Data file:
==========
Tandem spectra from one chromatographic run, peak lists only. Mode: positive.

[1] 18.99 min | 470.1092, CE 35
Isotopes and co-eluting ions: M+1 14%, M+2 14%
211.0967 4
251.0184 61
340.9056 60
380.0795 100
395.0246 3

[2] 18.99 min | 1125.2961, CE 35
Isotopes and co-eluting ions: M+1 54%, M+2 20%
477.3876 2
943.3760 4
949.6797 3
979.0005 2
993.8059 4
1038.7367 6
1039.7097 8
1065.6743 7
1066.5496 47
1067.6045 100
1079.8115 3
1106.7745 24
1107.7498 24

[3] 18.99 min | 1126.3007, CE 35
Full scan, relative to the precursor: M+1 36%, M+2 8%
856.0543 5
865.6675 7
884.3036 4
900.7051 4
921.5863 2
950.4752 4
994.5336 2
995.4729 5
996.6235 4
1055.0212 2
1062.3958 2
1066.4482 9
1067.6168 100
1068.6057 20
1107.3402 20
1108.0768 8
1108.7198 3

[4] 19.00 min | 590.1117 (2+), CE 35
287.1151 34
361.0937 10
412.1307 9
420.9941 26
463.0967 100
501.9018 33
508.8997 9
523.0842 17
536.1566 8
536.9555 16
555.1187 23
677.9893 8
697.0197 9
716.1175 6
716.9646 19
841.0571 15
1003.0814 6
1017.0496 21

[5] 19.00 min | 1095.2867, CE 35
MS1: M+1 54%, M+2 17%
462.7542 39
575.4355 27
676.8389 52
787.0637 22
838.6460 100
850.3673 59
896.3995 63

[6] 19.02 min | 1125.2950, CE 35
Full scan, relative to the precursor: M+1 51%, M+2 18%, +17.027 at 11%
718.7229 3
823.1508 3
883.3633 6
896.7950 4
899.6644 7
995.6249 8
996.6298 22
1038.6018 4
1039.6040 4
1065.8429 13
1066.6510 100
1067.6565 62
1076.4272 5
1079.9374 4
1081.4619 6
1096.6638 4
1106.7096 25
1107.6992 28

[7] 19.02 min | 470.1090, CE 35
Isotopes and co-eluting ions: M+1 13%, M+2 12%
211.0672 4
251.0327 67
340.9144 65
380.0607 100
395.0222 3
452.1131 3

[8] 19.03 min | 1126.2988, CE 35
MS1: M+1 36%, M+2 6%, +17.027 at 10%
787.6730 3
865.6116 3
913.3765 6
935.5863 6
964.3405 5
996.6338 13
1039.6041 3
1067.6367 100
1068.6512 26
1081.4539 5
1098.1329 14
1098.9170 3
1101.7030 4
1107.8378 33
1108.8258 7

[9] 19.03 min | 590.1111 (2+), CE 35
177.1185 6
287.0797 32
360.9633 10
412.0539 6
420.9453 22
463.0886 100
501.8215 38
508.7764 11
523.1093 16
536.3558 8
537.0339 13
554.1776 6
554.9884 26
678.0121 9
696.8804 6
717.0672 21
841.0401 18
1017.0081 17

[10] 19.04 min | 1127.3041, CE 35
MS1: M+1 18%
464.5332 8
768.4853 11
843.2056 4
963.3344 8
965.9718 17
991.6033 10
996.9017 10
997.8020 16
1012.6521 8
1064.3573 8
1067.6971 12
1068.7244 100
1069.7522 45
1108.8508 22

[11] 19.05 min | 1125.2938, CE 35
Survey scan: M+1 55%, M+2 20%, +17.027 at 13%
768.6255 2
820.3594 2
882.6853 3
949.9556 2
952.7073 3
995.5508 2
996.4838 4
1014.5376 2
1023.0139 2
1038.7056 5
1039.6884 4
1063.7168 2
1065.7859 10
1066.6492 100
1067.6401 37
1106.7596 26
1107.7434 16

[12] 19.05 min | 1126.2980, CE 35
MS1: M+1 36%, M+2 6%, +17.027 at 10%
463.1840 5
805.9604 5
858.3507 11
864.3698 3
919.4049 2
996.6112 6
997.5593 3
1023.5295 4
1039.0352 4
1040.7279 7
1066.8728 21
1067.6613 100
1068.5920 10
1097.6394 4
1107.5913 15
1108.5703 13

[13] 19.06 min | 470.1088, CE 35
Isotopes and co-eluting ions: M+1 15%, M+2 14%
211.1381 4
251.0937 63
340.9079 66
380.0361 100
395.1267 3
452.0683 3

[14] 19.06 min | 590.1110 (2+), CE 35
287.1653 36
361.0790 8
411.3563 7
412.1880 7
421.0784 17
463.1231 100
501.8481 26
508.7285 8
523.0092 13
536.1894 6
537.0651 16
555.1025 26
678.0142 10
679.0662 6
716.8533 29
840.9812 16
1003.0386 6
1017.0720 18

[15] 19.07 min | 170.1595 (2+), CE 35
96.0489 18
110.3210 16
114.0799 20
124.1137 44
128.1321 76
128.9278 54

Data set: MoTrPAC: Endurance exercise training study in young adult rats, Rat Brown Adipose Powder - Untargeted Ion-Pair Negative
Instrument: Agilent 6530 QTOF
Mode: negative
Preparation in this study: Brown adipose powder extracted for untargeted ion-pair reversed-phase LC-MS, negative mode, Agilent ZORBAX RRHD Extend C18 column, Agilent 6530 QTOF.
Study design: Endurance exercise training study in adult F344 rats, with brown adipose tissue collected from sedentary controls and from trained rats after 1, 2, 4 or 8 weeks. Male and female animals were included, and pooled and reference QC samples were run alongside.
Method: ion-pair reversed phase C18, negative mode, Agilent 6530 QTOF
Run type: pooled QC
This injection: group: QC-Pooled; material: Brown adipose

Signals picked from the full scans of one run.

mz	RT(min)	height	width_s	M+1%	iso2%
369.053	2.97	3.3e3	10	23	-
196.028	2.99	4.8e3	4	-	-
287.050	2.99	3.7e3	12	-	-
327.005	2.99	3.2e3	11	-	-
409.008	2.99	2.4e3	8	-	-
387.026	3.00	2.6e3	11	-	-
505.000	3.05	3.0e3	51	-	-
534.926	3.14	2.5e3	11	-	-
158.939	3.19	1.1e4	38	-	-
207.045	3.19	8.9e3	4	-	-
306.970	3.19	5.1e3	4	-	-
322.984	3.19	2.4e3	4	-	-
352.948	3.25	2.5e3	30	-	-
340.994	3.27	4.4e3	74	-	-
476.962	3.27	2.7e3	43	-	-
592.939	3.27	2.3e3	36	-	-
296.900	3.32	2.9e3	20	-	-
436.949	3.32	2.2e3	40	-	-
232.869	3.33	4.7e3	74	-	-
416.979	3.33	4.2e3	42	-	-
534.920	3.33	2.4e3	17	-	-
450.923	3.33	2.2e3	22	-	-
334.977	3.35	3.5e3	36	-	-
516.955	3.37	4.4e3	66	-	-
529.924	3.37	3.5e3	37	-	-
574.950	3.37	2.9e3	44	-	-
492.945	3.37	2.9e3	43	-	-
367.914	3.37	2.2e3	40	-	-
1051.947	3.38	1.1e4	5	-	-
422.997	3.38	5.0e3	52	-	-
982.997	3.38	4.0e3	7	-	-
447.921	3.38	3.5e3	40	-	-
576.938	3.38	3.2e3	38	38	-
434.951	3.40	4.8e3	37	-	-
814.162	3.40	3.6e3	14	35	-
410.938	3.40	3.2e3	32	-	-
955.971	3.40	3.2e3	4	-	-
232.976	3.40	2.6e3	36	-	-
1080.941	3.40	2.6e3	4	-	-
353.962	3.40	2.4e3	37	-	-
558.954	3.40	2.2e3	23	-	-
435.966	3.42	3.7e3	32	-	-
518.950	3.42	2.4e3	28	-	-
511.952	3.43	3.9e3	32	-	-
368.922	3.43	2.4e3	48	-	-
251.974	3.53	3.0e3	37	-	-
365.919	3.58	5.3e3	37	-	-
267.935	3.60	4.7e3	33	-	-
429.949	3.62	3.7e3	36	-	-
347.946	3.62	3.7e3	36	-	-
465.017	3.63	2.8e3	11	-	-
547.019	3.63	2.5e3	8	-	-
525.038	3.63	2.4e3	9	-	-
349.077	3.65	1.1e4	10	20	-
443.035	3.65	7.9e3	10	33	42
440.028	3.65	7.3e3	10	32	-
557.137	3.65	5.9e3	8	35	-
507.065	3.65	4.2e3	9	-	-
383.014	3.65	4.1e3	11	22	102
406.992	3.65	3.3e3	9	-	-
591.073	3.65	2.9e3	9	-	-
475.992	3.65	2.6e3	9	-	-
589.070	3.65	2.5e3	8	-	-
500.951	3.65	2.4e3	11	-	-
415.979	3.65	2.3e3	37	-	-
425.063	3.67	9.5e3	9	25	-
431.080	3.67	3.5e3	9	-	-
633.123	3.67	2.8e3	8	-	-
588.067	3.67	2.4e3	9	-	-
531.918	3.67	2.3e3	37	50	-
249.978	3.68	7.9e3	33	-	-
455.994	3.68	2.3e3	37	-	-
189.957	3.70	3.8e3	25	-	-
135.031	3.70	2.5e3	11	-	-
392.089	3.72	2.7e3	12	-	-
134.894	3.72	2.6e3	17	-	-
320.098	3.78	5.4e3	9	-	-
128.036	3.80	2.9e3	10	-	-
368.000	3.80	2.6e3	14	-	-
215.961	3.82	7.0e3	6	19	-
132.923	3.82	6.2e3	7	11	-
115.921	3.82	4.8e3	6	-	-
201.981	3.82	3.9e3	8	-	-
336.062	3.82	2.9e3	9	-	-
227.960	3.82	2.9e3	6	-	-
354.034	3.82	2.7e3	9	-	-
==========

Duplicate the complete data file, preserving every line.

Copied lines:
Tandem spectra from one chromatographic run, peak lists only. Mode: positive.

[1] 18.99 min | 470.1092, CE 35
Isotopes and co-eluting ions: M+1 14%, M+2 14%
211.0967 4
251.0184 61
340.9056 60
380.0795 100
395.0246 3

[2] 18.99 min | 1125.2961, CE 35
Isotopes and co-eluting ions: M+1 54%, M+2 20%
477.3876 2
943.3760 4
949.6797 3
979.0005 2
993.8059 4
1038.7367 6
1039.7097 8
1065.6743 7
1066.5496 47
1067.6045 100
1079.8115 3
1106.7745 24
1107.7498 24

[3] 18.99 min | 1126.3007, CE 35
Full scan, relative to the precursor: M+1 36%, M+2 8%
856.0543 5
865.6675 7
884.3036 4
900.7051 4
921.5863 2
950.4752 4
994.5336 2
995.4729 5
996.6235 4
1055.0212 2
1062.3958 2
1066.4482 9
1067.6168 100
1068.6057 20
1107.3402 20
1108.0768 8
1108.7198 3

[4] 19.00 min | 590.1117 (2+), CE 35
287.1151 34
361.0937 10
412.1307 9
420.9941 26
463.0967 100
501.9018 33
508.8997 9
523.0842 17
536.1566 8
536.9555 16
555.1187 23
677.9893 8
697.0197 9
716.1175 6
716.9646 19
841.0571 15
1003.0814 6
1017.0496 21

[5] 19.00 min | 1095.2867, CE 35
MS1: M+1 54%, M+2 17%
462.7542 39
575.4355 27
676.8389 52
787.0637 22
838.6460 100
850.3673 59
896.3995 63

[6] 19.02 min | 1125.2950, CE 35
Full scan, relative to the precursor: M+1 51%, M+2 18%, +17.027 at 11%
718.7229 3
823.1508 3
883.3633 6
896.7950 4
899.6644 7
995.6249 8
996.6298 22
1038.6018 4
1039.6040 4
1065.8429 13
1066.6510 100
1067.6565 62
1076.4272 5
1079.9374 4
1081.4619 6
1096.6638 4
1106.7096 25
1107.6992 28

[7] 19.02 min | 470.1090, CE 35
Isotopes and co-eluting ions: M+1 13%, M+2 12%
211.0672 4
251.0327 67
340.9144 65
380.0607 100
395.0222 3
452.1131 3

[8] 19.03 min | 1126.2988, CE 35
MS1: M+1 36%, M+2 6%, +17.027 at 10%
787.6730 3
865.6116 3
913.3765 6
935.5863 6
964.3405 5
996.6338 13
1039.6041 3
1067.6367 100
1068.6512 26
1081.4539 5
1098.1329 14
1098.9170 3
1101.7030 4
1107.8378 33
1108.8258 7

[9] 19.03 min | 590.1111 (2+), CE 35
177.1185 6
287.0797 32
360.9633 10
412.0539 6
420.9453 22
463.0886 100
501.8215 38
508.7764 11
523.1093 16
536.3558 8
537.0339 13
554.1776 6
554.9884 26
678.0121 9
696.8804 6
717.0672 21
841.0401 18
1017.0081 17

[10] 19.04 min | 1127.3041, CE 35
MS1: M+1 18%
464.5332 8
768.4853 11
843.2056 4
963.3344 8
965.9718 17
991.6033 10
996.9017 10
997.8020 16
1012.6521 8
1064.3573 8
1067.6971 12
1068.7244 100
1069.7522 45
1108.8508 22

[11] 19.05 min | 1125.2938, CE 35
Survey scan: M+1 55%, M+2 20%, +17.027 at 13%
768.6255 2
820.3594 2
882.6853 3
949.9556 2
952.7073 3
995.5508 2
996.4838 4
1014.5376 2
1023.0139 2
1038.7056 5
1039.6884 4
1063.7168 2
1065.7859 10
1066.6492 100
1067.6401 37
1106.7596 26
1107.7434 16

[12] 19.05 min | 1126.2980, CE 35
MS1: M+1 36%, M+2 6%, +17.027 at 10%
463.1840 5
805.9604 5
858.3507 11
864.3698 3
919.4049 2
996.6112 6
997.5593 3
1023.5295 4
1039.0352 4
1040.7279 7
1066.8728 21
1067.6613 100
1068.5920 10
1097.6394 4
1107.5913 15
1108.5703 13

[13] 19.06 min | 470.1088, CE 35
Isotopes and co-eluting ions: M+1 15%, M+2 14%
211.1381 4
251.0937 63
340.9079 66
380.0361 100
395.1267 3
452.0683 3

[14] 19.06 min | 590.1110 (2+), CE 35
287.1653 36
361.0790 8
411.3563 7
412.1880 7
421.0784 17
463.1231 100
501.8481 26
508.7285 8
523.0092 13
536.1894 6
537.0651 16
555.1025 26
678.0142 10
679.0662 6
716.8533 29
840.9812 16
1003.0386 6
1017.0720 18

[15] 19.07 min | 170.1595 (2+), CE 35
96.0489 18
110.3210 16
114.0799 20
124.1137 44
128.1321 76
128.9278 54

Data set: MoTrPAC: Endurance exercise training study in young adult rats, Rat Brown Adipose Powder - Untargeted Ion-Pair Negative
Instrument: Agilent 6530 QTOF
Mode: negative
Preparation in this study: Brown adipose powder extracted for untargeted ion-pair reversed-phase LC-MS, negative mode, Agilent ZORBAX RRHD Extend C18 column, Agilent 6530 QTOF.
Study design: Endurance exercise training study in adult F344 rats, with brown adipose tissue collected from sedentary controls and from trained rats after 1, 2, 4 or 8 weeks. Male and female animals were included, and pooled and reference QC samples were run alongside.
Method: ion-pair reversed phase C18, negative mode, Agilent 6530 QTOF
Run type: pooled QC
This injection: group: QC-Pooled; material: Brown adipose

Signals picked from the full scans of one run.

mz	RT(min)	height	width_s	M+1%	iso2%
369.053	2.97	3.3e3	10	23	-
196.028	2.99	4.8e3	4	-	-
287.050	2.99	3.7e3	12	-	-
327.005	2.99	3.2e3	11	-	-
409.008	2.99	2.4e3	8	-	-
387.026	3.00	2.6e3	11	-	-
505.000	3.05	3.0e3	51	-	-
534.926	3.14	2.5e3	11	-	-
158.939	3.19	1.1e4	38	-	-
207.045	3.19	8.9e3	4	-	-
306.970	3.19	5.1e3	4	-	-
322.984	3.19	2.4e3	4	-	-
352.948	3.25	2.5e3	30	-	-
340.994	3.27	4.4e3	74	-	-
476.962	3.27	2.7e3	43	-	-
592.939	3.27	2.3e3	36	-	-
296.900	3.32	2.9e3	20	-	-
436.949	3.32	2.2e3	40	-	-
232.869	3.33	4.7e3	74	-	-
416.979	3.33	4.2e3	42	-	-
534.920	3.33	2.4e3	17	-	-
450.923	3.33	2.2e3	22	-	-
334.977	3.35	3.5e3	36	-	-
516.955	3.37	4.4e3	66	-	-
529.924	3.37	3.5e3	37	-	-
574.950	3.37	2.9e3	44	-	-
492.945	3.37	2.9e3	43	-	-
367.914	3.37	2.2e3	40	-	-
1051.947	3.38	1.1e4	5	-	-
422.997	3.38	5.0e3	52	-	-
982.997	3.38	4.0e3	7	-	-
447.921	3.38	3.5e3	40	-	-
576.938	3.38	3.2e3	38	38	-
434.951	3.40	4.8e3	37	-	-
814.162	3.40	3.6e3	14	35	-
410.938	3.40	3.2e3	32	-	-
955.971	3.40	3.2e3	4	-	-
232.976	3.40	2.6e3	36	-	-
1080.941	3.40	2.6e3	4	-	-
353.962	3.40	2.4e3	37	-	-
558.954	3.40	2.2e3	23	-	-
435.966	3.42	3.7e3	32	-	-
518.950	3.42	2.4e3	28	-	-
511.952	3.43	3.9e3	32	-	-
368.922	3.43	2.4e3	48	-	-
251.974	3.53	3.0e3	37	-	-
365.919	3.58	5.3e3	37	-	-
267.935	3.60	4.7e3	33	-	-
429.949	3.62	3.7e3	36	-	-
347.946	3.62	3.7e3	36	-	-
465.017	3.63	2.8e3	11	-	-
547.019	3.63	2.5e3	8	-	-
525.038	3.63	2.4e3	9	-	-
349.077	3.65	1.1e4	10	20	-
443.035	3.65	7.9e3	10	33	42
440.028	3.65	7.3e3	10	32	-
557.137	3.65	5.9e3	8	35	-
507.065	3.65	4.2e3	9	-	-
383.014	3.65	4.1e3	11	22	102
406.992	3.65	3.3e3	9	-	-
591.073	3.65	2.9e3	9	-	-
475.992	3.65	2.6e3	9	-	-
589.070	3.65	2.5e3	8	-	-
500.951	3.65	2.4e3	11	-	-
415.979	3.65	2.3e3	37	-	-
425.063	3.67	9.5e3	9	25	-
431.080	3.67	3.5e3	9	-	-
633.123	3.67	2.8e3	8	-	-
588.067	3.67	2.4e3	9	-	-
531.918	3.67	2.3e3	37	50	-
249.978	3.68	7.9e3	33	-	-
455.994	3.68	2.3e3	37	-	-
189.957	3.70	3.8e3	25	-	-
135.031	3.70	2.5e3	11	-	-
392.089	3.72	2.7e3	12	-	-
134.894	3.72	2.6e3	17	-	-
320.098	3.78	5.4e3	9	-	-
128.036	3.80	2.9e3	10	-	-
368.000	3.80	2.6e3	14	-	-
215.961	3.82	7.0e3	6	19	-
132.923	3.82	6.2e3	7	11	-
115.921	3.82	4.8e3	6	-	-
201.981	3.82	3.9e3	8	-	-
336.062	3.82	2.9e3	9	-	-
227.960	3.82	2.9e3	6	-	-
354.034	3.82	2.7e3	9	-	-